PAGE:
#### Method B

Install the package from GitHub:

if (packageVersion("devtools") < 1.6) {  # install the devtools package
install.packages("devtools")
}
devtools::install_github("CCS-Lab/hBayesDM")

#### Method C

1. Download a copy from here to a directory (e.g., “~/Downloads”).
2. Open R(Studio) and set working directory to the downloaded folder. (e.g., setwd("~/Downloads") )
3. Install the package from the downloaded file.
install.packages(pkgs="hBayesDM_0.3.0.tar.gz", dependencies=TRUE, repos=NULL)

### How to use hBayesDM

First, open RStudio (or just R) and load the package:

library(hBayesDM)

Four steps of doing HBA with hBayesDM are illustrated below. As an example, four models of the orthogonalized Go/Nogo task (Guitart-Masip et al., 2012; Cavanagh et al., 2013) are fit and compared with the hBayesDM package.

1. Prepare the data

• For fitting a model with hBayesDM, all subjects’ data should be combined into a single text (*.txt) file. Look at the sample dataset and a help file (e.g., ?gng_m1) for each task and carefully follow the instructions.
• Subjects’ data must contain variables that are consistent with the column names specified in the help file, though extra variables are in practice allowed.
• It is okay if the number of trials is different across subjects. But there should exist no N/A data. If some trials contain N/A data (e.g., choice=NA in trial#10), remove the trials first.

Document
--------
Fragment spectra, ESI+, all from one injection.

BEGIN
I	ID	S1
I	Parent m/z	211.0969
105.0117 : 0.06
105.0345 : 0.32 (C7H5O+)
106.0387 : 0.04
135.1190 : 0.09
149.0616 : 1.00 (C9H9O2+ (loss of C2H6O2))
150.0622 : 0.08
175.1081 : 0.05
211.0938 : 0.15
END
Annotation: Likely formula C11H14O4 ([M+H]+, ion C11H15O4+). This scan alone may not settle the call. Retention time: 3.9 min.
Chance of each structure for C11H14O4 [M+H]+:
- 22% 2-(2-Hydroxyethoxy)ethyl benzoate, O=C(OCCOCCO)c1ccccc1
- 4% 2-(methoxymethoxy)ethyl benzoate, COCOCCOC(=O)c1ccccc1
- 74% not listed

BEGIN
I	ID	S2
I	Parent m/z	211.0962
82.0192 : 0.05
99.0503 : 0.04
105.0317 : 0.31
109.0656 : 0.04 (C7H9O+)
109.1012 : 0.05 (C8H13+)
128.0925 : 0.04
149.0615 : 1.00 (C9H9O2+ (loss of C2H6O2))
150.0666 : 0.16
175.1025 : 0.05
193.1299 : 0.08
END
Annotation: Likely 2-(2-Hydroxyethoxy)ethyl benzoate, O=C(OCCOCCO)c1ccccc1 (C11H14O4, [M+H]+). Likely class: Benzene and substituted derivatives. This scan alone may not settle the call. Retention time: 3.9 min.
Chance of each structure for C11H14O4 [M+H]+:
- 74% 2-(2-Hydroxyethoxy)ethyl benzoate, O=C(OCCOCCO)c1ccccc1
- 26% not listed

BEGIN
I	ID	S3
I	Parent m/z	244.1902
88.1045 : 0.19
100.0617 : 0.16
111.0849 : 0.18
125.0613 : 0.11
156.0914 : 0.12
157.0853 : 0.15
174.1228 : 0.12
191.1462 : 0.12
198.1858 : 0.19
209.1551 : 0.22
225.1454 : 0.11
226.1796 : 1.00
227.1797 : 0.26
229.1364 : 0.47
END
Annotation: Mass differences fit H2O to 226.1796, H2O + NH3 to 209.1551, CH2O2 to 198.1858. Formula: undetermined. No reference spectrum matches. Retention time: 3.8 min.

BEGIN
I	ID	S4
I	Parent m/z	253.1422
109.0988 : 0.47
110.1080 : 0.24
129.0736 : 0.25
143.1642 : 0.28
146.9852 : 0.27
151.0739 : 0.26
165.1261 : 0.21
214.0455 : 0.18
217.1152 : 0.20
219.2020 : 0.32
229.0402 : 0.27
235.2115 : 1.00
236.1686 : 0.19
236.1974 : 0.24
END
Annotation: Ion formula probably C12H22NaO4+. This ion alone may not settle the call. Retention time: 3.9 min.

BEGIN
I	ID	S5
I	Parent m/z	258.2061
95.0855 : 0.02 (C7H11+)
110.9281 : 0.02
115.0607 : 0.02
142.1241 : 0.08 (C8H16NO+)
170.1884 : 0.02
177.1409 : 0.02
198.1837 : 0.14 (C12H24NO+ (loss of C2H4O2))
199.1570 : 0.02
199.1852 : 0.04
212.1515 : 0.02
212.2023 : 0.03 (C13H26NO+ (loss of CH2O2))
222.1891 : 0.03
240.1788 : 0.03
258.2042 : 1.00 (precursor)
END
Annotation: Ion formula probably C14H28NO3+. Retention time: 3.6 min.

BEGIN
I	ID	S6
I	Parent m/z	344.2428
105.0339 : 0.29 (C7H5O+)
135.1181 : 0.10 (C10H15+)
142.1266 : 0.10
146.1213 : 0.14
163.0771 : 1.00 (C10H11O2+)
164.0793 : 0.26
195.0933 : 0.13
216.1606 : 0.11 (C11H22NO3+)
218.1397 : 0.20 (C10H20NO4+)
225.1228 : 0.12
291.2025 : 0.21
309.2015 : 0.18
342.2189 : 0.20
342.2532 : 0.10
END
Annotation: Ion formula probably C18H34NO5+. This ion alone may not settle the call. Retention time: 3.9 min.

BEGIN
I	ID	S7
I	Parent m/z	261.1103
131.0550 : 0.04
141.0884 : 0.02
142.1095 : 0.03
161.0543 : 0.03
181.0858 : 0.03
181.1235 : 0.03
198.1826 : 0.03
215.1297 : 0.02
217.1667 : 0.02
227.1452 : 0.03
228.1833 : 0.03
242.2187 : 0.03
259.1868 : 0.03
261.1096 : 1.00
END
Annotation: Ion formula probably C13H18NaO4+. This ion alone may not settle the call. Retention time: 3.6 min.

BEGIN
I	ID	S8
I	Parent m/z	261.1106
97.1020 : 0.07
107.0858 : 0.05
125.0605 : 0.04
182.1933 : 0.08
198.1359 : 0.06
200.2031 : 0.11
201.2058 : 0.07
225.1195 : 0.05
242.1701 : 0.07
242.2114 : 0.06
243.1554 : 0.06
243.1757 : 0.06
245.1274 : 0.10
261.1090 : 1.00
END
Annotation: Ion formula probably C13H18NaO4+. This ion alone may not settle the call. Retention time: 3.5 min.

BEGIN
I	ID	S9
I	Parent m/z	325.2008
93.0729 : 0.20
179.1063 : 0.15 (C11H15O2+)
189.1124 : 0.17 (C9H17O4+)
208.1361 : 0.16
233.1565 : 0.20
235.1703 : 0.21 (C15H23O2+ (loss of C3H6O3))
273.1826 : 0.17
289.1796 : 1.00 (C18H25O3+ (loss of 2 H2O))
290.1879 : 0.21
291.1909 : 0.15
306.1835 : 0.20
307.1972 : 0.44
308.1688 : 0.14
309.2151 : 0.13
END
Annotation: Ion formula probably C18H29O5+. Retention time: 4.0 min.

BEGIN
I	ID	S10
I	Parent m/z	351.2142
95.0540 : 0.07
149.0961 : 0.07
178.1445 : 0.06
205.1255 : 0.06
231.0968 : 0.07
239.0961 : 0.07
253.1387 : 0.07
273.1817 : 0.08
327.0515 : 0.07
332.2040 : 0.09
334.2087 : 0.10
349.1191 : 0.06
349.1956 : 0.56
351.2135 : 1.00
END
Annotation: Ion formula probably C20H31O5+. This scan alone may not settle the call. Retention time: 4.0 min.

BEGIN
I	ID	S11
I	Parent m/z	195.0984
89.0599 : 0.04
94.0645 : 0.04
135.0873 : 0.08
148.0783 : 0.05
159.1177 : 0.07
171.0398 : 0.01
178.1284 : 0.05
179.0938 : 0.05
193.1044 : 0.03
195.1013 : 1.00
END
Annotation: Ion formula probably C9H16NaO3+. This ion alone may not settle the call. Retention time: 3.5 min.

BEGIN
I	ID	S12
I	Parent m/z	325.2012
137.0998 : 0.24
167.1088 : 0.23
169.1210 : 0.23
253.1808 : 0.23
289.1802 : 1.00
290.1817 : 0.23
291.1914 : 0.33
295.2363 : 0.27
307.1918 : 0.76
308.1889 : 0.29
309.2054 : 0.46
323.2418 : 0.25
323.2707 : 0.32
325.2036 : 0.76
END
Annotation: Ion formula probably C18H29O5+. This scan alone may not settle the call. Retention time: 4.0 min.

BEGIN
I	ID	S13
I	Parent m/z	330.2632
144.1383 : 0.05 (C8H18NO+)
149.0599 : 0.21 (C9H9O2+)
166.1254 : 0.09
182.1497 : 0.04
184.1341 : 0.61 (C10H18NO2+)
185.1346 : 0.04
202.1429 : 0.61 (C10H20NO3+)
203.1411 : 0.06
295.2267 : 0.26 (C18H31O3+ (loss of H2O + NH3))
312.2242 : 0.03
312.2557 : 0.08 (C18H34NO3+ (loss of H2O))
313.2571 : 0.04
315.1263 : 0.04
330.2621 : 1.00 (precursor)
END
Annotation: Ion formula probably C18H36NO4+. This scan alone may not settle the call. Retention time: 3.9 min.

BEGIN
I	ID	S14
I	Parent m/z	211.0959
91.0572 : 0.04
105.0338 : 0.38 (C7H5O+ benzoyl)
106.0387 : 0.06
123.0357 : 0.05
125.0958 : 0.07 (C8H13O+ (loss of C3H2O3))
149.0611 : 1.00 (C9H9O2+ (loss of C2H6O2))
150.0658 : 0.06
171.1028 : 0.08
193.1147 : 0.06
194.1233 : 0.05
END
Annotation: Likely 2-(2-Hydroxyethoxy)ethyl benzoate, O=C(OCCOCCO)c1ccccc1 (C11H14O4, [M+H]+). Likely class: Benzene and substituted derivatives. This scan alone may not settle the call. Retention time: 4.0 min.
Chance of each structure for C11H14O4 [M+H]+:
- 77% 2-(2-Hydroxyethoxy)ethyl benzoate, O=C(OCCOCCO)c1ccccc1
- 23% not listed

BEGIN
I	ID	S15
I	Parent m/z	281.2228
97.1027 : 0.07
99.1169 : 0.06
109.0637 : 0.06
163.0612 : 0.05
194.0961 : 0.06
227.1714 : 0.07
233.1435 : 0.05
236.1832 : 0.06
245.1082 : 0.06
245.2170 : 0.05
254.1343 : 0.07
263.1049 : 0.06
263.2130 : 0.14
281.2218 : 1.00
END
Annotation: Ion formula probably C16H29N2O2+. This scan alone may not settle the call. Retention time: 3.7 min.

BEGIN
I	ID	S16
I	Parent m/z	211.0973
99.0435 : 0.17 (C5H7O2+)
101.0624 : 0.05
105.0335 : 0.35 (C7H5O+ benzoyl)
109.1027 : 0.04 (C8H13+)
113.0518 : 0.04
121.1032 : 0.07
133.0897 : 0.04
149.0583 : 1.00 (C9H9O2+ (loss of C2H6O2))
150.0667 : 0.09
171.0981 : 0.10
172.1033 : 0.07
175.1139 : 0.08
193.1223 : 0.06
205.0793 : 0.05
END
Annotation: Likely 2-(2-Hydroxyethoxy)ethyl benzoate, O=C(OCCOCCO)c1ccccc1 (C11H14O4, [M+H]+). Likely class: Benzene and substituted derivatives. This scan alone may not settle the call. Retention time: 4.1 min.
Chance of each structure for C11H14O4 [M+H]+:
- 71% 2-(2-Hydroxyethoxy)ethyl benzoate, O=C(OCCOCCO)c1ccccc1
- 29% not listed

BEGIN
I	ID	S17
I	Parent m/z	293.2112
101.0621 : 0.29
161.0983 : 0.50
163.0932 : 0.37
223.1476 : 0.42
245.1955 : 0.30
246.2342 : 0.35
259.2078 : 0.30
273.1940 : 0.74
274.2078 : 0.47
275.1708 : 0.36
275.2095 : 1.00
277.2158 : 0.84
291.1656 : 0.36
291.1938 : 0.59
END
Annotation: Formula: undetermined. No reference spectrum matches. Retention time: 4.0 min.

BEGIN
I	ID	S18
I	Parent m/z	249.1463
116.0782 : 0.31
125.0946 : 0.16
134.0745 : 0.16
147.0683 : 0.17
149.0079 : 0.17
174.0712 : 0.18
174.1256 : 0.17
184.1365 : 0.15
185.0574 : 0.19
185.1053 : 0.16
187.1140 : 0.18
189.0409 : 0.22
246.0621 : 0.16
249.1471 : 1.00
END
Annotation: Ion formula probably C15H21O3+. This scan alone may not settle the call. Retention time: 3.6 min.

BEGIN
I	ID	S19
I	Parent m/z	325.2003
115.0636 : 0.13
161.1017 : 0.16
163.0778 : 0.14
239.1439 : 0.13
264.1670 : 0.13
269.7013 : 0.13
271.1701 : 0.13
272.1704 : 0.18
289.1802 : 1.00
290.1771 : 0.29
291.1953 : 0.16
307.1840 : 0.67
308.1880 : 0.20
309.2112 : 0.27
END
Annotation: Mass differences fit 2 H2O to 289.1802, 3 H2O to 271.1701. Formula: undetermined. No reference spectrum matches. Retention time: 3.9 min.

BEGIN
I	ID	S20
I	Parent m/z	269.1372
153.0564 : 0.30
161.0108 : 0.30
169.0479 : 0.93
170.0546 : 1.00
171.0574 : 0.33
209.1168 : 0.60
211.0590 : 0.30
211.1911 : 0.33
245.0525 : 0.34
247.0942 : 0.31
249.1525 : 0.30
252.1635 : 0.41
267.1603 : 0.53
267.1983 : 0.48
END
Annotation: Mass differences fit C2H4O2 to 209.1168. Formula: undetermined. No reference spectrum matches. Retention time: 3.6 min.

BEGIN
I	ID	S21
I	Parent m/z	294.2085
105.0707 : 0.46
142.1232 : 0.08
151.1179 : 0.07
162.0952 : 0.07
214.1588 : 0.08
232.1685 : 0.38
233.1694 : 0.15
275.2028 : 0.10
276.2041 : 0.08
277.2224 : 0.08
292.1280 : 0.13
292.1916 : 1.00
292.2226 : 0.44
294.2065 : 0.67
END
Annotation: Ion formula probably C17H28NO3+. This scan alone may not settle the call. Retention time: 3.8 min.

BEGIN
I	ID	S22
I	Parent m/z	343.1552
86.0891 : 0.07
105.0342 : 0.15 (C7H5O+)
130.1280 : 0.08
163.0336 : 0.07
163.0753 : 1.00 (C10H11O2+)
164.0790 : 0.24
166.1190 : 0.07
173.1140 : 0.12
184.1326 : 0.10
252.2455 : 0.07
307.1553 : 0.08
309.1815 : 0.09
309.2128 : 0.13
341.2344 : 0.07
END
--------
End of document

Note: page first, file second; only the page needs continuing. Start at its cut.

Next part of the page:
• Sample data are available here, although users can fit a model with sample data without separately downloading them with one of the function arguments. Once the hBayesDM package is installed, sample data can be also retrieved from the package folder. Note that the file name of sample (example) data for a given task is taskName_exampleData.txt (e.g., dd_exampleData.txt, igt_exampleData.txt, gng_exampleData.txt, etc.). See each model’s help file (e.g., ?gng_m1) to check required data columns and their labels.
dataPath = system.file("extdata/gng_exampleData.txt", package="hBayesDM")

If you download the sample data to “~/Downloads”, you may specify the path to the data file like this:

dataPath = "~/Downloads/gng_exampleData.txt"

2. Fit candidate models

Below the gng_m1 model is fit with its sample data. The command indicates that three MCMC chains are run and three cores are used for parallel computing. If you enter “example” as an argument for data, hBayesDM will use the sample data for the task. Note that you can save the output to a file (see the saveDir argument) or send an email when fitting is complete (see the email argument). You can also assign your own initial values (see the inits argument; e.g., inits=c(0.1, 0.2, 1.0)):

output1 = gng_m1(data="example", niter=2000, nwarmup=1000, nchain=4, ncore=4)

, which is the same as the command below because the default numbers of total (including warmup) iterations (MCMC samples), warmup iterations, and chains are 2,000, 1,000, and 4 for gng models.

output1 = gng_m1("example", ncore=4)

Executing the command will generate messages like below in the R console. It will take approximately 2~3 minutes (with the gng_m1 model & “example” data) for the model fitting to complete. Note that you may get warning messages about “numerical problems” or that there are a certain number of “divergent transitions after warmup”. When we check our models with example datasets, warning messages appear mostly at the beginning of the warmup period and there are very few divergent transitions after warmup. In such cases, you can ignore the warnings. Also see Appendix D of the Stan Reference Manual.

Details:
# of chains                   =  4
# of cores used               =  4
# of MCMC samples (per chain) =  2000
# of burn-in samples          =  1000
# of subjects                 =  10
# of (max) trials per subject =  240

************************************
** Building a model. Please wait. **
************************************